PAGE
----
"Oh, I'll introduce rules like she can't go back more than an hour or two"
    "Then add some warnings that bad things would happen"
    (One book later)
    "Fuck it. I'll have a fight in an artifact room and have all the time turners get destroyed. Fixed forever!"

    That said, I remember thinking "If I had a time turner I would just be using it instead of a snooze alarm" and "How long before a teenager at Hogwarts uses a time-turner so they can literally fuck themselves?" and then the time turners in my head were all destroyed during a fight in the artifact room as a method to save my brain from itself.

  • edited September 27

    @Clme said:

    "Fuck it. I'll have a fight in an artifact room and have all the time turners get destroyed. Fixed forever!"

    Dammit spoiler alerts :frowning:

    @filious said:
    BUCKBEAK IS CRITICAL TO THE PLOT YOU TAKE THAT BACK YOU FILTHY MUDBLOOD!

    Which one was Buckbeak, was that the Robbie Coltrane character?

  • edited September 27

    @filious said:
    BUCKBEAK IS CRITICAL TO THE PLOT YOU TAKE THAT BACK YOU FILTHY MUDBLOOD!

    Which one was Buckbeak, was that the Robbie Coltrane character?

    No... it was his pet... I think...

    It's been a while.

    I still haven't seen the last movie, and now Clem has ruined it with his spoiler... ;)

  • Nah. The movies follow a different canon. In that I haven't seen the last three and have no idea if they retained that detail.

    Someday I'll catch up on the last 5 years worth of.. er.. 10 years worth of... Nevermind. I'll never catch up on anything. I may as well stop pretending. By the time I have time to catch up I'll probably hate anything different just like my elderly relatives.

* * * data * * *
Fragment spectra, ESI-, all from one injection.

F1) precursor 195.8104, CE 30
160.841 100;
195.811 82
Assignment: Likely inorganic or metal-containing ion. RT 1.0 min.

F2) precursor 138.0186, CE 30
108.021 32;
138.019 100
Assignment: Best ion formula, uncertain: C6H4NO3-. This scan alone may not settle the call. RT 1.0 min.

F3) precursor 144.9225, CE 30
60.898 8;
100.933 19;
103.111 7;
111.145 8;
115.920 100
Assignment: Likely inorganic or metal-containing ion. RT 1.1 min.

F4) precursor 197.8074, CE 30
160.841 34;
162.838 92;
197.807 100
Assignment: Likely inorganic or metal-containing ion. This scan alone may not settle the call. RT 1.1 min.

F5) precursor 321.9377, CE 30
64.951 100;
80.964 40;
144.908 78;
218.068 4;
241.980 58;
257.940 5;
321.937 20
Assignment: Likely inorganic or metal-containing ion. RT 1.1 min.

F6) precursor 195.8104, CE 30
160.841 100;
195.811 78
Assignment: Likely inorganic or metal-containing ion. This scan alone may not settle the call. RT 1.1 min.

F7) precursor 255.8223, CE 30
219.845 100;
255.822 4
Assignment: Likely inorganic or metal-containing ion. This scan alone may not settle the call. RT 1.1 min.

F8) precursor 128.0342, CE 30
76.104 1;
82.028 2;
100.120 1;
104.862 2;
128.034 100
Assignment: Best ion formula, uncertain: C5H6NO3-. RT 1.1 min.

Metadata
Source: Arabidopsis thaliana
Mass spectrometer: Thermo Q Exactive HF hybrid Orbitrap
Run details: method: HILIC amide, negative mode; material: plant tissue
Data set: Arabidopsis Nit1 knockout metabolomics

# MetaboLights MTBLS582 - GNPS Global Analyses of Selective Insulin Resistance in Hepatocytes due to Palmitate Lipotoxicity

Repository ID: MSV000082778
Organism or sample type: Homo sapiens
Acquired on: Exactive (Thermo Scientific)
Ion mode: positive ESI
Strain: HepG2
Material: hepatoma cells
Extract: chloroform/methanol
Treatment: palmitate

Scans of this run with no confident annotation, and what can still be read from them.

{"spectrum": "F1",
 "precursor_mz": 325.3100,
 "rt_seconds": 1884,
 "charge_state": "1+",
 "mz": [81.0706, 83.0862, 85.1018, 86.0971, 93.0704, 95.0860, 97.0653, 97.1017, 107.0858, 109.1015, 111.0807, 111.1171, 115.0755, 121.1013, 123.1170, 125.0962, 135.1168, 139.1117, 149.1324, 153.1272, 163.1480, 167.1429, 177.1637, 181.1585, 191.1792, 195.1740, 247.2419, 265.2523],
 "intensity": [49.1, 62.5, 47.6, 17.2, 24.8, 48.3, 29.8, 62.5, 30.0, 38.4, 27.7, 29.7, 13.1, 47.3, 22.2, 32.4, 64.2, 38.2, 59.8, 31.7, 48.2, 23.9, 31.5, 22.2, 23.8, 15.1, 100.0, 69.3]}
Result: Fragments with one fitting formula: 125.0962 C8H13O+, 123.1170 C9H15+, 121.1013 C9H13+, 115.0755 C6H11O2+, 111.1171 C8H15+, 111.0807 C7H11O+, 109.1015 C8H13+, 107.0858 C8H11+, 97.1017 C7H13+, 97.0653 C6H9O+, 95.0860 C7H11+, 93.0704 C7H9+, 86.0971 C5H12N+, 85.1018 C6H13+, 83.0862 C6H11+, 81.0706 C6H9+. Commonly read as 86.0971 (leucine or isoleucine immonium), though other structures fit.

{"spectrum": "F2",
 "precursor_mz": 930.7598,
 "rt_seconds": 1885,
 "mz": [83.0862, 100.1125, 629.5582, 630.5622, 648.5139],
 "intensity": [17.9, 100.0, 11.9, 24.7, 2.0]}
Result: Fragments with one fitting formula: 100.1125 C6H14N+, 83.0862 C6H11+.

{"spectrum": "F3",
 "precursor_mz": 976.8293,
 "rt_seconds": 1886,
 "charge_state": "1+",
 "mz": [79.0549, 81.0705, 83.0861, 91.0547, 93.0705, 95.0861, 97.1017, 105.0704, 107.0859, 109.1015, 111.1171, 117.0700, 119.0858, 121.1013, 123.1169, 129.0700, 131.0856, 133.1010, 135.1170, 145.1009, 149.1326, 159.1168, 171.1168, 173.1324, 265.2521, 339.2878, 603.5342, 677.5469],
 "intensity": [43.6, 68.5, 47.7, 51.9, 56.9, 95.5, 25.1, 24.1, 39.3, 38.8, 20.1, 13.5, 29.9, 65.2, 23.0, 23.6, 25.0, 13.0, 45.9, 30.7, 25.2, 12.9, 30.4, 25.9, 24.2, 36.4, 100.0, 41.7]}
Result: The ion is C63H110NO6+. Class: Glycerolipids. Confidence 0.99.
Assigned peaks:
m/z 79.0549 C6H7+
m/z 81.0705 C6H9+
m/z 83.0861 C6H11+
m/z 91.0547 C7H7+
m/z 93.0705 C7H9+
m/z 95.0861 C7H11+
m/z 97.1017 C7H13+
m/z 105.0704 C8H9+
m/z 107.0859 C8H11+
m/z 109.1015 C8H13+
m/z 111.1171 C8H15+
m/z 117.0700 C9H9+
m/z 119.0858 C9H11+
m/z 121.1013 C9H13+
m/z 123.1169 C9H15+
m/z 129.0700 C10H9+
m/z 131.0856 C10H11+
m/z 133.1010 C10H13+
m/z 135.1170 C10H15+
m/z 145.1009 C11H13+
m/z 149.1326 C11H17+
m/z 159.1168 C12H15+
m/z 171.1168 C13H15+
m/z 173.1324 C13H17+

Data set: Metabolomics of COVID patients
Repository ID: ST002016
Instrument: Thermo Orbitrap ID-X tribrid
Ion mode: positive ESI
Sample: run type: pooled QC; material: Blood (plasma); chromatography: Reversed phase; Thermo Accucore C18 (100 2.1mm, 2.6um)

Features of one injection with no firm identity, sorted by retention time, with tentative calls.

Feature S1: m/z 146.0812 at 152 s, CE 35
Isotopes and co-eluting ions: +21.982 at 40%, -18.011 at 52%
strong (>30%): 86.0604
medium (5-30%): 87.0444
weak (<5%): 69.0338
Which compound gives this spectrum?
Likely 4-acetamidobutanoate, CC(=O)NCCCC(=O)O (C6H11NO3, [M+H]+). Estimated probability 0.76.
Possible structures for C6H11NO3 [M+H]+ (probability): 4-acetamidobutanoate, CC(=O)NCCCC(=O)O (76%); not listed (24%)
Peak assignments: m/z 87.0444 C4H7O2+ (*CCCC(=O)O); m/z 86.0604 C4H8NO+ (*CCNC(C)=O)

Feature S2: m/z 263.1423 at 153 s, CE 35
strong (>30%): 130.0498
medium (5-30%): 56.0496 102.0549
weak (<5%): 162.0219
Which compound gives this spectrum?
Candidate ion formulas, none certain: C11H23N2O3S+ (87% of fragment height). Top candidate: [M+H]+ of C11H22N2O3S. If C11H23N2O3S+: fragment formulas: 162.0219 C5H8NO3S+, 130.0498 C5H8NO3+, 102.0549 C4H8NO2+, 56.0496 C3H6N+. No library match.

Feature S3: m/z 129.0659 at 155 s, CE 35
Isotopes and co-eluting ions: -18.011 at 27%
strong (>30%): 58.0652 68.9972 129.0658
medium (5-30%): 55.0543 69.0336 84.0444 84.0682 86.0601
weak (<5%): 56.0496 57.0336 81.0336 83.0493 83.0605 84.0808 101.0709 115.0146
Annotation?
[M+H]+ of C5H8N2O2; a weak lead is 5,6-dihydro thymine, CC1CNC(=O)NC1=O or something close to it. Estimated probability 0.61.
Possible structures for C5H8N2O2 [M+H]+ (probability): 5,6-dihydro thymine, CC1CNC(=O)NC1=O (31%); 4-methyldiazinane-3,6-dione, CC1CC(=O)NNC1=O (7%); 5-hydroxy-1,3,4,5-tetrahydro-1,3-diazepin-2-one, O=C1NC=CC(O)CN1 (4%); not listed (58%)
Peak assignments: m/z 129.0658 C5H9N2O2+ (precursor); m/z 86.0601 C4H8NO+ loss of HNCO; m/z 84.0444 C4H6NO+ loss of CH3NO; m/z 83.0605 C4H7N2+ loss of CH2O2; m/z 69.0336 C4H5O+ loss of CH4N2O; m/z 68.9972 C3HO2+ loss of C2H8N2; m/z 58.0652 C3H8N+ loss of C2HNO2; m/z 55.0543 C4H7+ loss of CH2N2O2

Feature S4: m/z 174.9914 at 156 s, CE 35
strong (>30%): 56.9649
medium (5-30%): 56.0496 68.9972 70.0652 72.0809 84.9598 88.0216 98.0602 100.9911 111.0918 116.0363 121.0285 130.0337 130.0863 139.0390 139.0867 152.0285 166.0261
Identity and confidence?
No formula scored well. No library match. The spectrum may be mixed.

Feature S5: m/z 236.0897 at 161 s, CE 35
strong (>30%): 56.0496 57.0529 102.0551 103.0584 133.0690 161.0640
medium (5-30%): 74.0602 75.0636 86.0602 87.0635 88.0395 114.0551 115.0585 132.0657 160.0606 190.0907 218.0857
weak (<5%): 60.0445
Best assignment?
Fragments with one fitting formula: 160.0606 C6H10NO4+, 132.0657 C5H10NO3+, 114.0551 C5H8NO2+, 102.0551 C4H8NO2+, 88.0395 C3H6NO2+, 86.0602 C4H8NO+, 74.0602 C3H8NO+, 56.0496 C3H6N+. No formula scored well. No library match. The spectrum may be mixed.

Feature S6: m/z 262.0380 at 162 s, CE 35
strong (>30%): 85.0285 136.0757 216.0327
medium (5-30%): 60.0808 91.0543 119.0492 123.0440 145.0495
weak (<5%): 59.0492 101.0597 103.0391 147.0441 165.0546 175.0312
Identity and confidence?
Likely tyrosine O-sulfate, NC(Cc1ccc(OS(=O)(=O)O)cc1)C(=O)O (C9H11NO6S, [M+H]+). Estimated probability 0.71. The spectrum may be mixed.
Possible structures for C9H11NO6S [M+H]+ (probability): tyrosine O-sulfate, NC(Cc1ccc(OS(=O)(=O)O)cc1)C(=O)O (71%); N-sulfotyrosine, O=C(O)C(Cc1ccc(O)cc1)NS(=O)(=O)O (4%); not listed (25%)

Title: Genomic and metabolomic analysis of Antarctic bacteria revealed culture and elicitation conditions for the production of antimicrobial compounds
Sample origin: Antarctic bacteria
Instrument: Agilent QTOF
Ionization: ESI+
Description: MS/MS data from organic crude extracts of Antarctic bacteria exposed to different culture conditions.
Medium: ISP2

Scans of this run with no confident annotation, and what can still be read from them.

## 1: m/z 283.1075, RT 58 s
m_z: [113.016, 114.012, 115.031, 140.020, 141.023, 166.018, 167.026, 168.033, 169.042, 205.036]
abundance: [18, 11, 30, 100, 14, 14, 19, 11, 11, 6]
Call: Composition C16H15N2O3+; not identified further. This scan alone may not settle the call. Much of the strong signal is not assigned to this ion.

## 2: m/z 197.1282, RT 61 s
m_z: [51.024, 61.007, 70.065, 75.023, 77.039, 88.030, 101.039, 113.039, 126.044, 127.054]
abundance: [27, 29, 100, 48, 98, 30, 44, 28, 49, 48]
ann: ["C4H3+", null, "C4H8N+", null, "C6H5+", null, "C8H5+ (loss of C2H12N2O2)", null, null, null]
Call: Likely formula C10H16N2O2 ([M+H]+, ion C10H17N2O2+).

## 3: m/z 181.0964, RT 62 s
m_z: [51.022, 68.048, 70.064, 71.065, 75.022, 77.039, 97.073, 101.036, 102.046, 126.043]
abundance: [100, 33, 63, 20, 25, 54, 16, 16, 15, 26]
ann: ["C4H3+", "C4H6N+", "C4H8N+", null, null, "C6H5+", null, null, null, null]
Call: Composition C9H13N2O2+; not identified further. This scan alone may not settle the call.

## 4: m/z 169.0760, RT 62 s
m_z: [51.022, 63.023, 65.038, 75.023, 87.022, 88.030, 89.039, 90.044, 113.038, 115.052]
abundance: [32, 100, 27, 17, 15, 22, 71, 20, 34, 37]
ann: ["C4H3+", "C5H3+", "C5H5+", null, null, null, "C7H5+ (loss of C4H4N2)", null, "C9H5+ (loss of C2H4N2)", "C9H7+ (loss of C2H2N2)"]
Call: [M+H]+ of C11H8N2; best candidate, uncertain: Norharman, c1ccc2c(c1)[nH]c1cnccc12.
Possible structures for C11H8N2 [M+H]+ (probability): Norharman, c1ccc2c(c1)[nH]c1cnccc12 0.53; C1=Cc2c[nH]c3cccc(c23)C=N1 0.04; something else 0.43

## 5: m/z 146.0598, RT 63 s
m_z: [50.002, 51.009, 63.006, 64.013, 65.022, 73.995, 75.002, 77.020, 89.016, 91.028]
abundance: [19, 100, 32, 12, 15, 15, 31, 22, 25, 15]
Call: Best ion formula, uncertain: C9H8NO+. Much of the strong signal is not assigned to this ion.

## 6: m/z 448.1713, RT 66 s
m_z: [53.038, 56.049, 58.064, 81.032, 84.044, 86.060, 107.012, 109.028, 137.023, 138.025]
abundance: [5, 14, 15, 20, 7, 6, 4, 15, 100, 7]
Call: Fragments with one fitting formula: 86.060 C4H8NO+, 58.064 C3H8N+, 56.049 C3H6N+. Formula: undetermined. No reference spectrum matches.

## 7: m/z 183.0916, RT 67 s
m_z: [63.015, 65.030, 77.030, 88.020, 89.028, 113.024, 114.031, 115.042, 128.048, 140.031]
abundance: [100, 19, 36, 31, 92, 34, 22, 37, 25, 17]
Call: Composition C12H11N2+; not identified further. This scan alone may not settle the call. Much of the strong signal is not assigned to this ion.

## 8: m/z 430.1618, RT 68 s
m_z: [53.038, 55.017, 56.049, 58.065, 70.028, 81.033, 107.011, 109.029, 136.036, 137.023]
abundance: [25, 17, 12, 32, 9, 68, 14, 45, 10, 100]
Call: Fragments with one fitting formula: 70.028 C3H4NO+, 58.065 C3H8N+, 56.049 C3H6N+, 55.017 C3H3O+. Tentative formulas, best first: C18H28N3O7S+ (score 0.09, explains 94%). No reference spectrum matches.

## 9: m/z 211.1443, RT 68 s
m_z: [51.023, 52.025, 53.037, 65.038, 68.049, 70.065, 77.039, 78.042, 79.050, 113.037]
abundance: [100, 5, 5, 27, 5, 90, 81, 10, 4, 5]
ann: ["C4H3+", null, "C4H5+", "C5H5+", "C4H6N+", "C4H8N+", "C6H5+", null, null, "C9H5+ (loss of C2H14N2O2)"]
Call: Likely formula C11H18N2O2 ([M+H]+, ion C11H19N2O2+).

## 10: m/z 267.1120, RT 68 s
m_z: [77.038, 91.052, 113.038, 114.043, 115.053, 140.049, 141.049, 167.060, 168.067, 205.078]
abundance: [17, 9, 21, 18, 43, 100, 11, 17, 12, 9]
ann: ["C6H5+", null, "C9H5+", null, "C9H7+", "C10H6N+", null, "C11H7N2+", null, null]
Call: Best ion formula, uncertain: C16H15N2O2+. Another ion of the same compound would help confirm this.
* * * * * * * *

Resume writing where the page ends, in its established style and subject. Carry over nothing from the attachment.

• I often consider trying to catch up with the Marvel universe movies, but I wouldn't even know where to start.

  • Here's the order:

    Iron Man (2008)
    The Incredible Hulk (2008) - Ok to skip this one... decent movie, but you won't miss much...
    Iron Man 2 (2010)
    Thor (2011)
    Captain America: The First Avenger (2011)
    The Avengers (2012)
    Iron Man 3 (2013)
    Thor: The Dark World (2013)
    Captain America: The Winter Soldier (2014)
    Guardians of the Galaxy (2014)
    Avengers: Age of Ultron (2015)
    Ant-Man (2015)
    Captain America: Civil War (2016)
    Doctor Strange (2017)
    Guardians of the Galaxy Vol. 2 (2017)
    Spider-Man: Homecoming (2017)
    Thor: Ragnarok (2017)
    Black Panther (2018)
    Avengers: Infinity War (2018)
    Ant-Man and the Wasp (2018)

    There are the Deadpool movies (2016 and 2018), that I would throw in also, but they are not part of the official "cinematic universe". I've heard there's an Avengers joke in Deadpool 2 (haven't seen it yet), but otherwise Deadpool is stand-alone.

    That's only 20 movies... You could binge-watch your way through that in a weekend, right? ;)

    As I said, the Hulk movie is a decent movie, but there isn't much in it to tie it to the other movies. There's nothing in it that is referenced in subsequent movies. I also think it hurts that Edward Norton played Bruce Banner in this movie and Mark Ruffalo is Banner in all the subsequent movies. As much as it's part of Marvel's cinematic universe, it really feels like a stand-alone. If you're pressed for time, it's ok to skip... There... I saved you two hours... You're welcome! :D